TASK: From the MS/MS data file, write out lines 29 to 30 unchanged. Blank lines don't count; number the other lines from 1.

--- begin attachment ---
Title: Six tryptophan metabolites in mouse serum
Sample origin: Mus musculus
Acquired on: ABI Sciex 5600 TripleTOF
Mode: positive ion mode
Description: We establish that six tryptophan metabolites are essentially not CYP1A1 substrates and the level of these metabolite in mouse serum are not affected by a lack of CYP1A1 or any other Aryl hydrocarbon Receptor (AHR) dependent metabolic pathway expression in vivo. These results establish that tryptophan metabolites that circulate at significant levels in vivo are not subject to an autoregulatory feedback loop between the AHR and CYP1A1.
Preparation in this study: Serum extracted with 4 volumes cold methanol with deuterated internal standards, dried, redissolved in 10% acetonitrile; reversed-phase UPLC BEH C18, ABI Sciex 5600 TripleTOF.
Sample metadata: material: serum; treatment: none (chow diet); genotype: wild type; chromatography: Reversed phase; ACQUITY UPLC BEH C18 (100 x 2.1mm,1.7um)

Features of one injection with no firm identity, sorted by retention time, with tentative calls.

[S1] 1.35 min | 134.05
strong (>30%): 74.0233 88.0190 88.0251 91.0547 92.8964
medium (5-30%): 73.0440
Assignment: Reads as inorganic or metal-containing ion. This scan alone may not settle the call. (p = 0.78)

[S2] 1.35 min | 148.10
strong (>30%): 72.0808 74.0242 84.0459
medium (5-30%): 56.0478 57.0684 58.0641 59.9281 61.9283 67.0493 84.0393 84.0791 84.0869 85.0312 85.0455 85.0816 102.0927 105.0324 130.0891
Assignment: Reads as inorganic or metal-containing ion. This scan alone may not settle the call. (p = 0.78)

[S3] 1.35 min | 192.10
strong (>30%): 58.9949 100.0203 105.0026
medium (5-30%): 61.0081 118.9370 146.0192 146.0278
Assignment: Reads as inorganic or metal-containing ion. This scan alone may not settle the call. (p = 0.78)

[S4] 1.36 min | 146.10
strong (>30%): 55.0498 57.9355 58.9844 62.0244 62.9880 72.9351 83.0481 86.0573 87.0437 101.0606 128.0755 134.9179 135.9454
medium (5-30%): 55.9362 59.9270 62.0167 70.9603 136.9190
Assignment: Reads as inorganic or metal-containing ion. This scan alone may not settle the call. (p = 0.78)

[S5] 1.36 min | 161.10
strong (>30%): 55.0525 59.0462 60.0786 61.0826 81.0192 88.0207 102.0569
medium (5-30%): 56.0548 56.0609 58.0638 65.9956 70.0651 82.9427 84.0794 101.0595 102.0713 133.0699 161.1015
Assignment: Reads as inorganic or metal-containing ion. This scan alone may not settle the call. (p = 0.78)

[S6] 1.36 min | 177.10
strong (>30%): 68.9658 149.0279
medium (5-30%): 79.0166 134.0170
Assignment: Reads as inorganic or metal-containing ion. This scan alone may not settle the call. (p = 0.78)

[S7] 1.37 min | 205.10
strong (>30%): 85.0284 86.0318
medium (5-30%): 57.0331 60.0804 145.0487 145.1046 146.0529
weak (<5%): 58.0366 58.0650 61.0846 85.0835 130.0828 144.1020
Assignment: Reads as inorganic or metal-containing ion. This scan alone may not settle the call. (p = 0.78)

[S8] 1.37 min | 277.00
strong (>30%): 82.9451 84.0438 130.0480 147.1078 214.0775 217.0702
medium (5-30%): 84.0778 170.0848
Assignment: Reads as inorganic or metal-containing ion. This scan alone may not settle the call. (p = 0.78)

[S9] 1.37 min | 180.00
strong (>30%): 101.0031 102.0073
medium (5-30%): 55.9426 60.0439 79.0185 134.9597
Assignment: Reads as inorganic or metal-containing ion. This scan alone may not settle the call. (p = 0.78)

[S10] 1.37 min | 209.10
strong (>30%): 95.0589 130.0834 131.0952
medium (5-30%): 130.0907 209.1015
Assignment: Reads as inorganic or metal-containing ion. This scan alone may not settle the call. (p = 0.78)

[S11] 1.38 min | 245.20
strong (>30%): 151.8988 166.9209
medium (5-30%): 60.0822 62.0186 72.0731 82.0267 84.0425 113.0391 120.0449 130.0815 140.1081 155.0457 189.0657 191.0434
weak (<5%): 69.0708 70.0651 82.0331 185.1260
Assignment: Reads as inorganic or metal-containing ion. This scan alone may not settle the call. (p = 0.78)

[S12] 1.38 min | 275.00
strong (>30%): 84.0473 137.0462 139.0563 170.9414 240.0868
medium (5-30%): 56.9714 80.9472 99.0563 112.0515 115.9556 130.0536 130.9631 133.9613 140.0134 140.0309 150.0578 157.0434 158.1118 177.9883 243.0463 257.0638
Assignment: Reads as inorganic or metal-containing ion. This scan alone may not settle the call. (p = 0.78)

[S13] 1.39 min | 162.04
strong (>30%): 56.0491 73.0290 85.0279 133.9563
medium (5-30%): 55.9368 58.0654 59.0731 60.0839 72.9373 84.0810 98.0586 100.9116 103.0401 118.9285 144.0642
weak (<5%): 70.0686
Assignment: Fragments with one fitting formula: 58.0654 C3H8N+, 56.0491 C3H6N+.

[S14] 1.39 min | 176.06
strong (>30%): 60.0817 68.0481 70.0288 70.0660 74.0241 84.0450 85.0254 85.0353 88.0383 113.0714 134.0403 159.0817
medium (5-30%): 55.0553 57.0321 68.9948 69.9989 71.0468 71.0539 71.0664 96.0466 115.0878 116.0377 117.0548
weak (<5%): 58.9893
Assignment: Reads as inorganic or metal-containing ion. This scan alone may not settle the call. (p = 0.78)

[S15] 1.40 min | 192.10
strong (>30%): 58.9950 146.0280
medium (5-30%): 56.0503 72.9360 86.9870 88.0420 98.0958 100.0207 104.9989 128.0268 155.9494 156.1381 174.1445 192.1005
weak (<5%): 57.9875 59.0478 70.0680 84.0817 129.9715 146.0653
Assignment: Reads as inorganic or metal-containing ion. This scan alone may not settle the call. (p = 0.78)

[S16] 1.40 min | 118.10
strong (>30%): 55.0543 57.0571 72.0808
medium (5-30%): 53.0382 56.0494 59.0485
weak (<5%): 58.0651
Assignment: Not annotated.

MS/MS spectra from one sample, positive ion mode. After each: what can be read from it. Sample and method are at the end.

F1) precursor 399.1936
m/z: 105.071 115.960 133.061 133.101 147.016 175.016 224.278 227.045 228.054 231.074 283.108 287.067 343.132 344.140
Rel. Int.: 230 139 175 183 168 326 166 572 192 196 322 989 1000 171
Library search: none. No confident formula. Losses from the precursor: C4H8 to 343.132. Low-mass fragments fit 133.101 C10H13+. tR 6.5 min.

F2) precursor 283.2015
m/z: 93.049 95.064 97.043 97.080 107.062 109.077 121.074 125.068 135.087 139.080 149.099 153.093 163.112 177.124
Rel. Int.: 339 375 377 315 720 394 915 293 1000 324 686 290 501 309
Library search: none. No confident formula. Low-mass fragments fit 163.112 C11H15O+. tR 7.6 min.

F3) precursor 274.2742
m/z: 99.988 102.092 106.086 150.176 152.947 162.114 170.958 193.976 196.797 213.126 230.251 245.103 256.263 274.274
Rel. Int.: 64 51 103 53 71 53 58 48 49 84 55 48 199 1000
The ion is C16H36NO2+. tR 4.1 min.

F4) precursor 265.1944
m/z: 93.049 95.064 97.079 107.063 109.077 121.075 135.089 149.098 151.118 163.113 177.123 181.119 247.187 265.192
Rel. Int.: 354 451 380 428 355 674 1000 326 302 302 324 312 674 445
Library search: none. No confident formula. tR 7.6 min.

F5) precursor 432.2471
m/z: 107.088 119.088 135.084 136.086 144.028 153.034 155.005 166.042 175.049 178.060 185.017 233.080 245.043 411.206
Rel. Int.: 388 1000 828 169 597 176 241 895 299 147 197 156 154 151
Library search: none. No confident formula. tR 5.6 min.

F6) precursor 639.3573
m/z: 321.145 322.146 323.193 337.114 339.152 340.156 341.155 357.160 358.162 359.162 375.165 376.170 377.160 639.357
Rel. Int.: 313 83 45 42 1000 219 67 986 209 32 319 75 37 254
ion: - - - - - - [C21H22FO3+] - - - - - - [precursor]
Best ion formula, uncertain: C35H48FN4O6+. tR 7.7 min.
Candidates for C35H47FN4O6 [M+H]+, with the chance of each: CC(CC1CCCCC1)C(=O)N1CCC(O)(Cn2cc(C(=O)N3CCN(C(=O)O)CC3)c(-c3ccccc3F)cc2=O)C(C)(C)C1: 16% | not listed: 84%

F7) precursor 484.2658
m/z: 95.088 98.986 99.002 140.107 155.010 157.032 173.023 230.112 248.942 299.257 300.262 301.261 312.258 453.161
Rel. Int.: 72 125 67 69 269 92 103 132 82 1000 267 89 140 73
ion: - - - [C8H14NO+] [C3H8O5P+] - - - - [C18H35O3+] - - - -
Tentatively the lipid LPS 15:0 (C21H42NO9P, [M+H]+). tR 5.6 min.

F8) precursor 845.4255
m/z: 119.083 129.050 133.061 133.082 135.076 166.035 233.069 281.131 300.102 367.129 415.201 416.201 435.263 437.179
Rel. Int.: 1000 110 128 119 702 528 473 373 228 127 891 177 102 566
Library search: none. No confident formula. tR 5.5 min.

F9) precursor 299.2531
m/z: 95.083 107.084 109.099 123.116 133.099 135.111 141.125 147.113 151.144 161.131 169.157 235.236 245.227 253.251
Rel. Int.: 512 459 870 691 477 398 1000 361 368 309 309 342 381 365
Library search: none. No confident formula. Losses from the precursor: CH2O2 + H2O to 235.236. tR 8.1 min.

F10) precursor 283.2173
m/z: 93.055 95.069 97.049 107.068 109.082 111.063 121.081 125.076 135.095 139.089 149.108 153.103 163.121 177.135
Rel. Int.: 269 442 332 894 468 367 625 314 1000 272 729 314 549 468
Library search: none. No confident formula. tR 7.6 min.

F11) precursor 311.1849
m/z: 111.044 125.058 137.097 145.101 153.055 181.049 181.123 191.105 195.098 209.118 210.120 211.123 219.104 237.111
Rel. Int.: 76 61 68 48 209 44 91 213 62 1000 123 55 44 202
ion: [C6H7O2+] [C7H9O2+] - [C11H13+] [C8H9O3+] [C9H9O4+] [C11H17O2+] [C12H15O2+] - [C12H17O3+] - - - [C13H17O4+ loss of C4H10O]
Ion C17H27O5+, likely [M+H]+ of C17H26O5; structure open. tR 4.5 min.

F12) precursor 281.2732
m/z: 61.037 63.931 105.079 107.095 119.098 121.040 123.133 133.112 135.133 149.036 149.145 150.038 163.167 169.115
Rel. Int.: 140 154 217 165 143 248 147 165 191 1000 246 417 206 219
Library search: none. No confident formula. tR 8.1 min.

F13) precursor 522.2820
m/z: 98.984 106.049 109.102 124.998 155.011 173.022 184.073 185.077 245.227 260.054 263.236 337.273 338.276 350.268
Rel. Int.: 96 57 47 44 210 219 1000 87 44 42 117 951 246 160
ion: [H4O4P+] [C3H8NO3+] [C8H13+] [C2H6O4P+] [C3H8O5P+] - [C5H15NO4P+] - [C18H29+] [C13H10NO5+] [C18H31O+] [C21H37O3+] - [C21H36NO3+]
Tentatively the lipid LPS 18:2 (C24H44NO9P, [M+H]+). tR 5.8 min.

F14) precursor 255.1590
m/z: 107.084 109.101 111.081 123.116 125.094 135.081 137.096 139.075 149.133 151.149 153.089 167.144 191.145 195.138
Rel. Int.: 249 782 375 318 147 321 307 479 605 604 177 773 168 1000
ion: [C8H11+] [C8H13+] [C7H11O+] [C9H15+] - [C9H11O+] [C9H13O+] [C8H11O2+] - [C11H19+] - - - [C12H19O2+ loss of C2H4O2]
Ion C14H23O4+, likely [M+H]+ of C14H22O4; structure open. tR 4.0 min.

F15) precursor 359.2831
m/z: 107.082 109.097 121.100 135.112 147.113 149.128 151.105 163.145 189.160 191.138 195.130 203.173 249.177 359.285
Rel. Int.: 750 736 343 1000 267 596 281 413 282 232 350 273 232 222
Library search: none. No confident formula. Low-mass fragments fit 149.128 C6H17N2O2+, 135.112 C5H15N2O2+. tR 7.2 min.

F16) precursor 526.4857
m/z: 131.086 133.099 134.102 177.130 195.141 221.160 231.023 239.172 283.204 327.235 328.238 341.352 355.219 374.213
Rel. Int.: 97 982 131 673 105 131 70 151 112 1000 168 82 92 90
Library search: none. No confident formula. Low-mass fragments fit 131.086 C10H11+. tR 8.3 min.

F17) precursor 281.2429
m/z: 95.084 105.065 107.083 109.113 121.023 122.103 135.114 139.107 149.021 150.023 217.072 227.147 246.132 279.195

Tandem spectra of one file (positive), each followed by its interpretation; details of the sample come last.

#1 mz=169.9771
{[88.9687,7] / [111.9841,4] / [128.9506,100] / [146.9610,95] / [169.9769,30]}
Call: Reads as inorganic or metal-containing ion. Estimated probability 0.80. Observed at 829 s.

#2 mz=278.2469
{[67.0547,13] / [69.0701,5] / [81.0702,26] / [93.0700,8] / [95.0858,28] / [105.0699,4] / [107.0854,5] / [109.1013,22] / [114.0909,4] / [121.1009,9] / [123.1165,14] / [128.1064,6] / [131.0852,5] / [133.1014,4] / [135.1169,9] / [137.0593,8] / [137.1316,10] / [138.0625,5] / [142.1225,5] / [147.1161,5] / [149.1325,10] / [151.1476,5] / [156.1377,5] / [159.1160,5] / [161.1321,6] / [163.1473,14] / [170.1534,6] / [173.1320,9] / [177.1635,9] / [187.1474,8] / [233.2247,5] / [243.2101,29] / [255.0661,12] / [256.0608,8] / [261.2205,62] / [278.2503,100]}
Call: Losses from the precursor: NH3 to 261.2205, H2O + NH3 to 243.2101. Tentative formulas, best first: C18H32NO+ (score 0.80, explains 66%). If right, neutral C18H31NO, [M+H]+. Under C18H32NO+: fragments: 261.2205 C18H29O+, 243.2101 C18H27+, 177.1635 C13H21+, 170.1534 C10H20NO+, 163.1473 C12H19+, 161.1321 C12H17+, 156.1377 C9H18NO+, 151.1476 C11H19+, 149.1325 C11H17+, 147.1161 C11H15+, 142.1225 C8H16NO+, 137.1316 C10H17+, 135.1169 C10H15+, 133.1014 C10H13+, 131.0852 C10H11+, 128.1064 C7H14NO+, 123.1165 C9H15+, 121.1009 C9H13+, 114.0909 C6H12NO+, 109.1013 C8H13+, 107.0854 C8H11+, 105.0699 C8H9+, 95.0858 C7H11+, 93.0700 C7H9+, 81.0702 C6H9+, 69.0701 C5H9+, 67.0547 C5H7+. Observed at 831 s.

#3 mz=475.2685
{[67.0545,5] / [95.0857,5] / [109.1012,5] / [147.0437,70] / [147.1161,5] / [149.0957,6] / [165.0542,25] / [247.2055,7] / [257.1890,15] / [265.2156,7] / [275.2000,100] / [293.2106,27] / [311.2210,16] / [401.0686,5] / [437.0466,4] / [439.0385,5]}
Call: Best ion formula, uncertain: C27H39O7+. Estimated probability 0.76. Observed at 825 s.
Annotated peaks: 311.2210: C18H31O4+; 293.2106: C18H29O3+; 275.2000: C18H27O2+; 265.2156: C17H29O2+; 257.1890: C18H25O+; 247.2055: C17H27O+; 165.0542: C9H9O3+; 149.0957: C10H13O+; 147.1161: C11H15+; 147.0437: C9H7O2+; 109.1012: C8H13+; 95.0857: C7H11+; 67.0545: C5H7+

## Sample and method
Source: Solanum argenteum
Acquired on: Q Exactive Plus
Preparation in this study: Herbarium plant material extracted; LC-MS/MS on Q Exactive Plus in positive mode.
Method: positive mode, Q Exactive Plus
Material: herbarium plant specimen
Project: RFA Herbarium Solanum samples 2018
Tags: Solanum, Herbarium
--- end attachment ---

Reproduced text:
[S6] 1.36 min | 177.10
strong (>30%): 68.9658 149.0279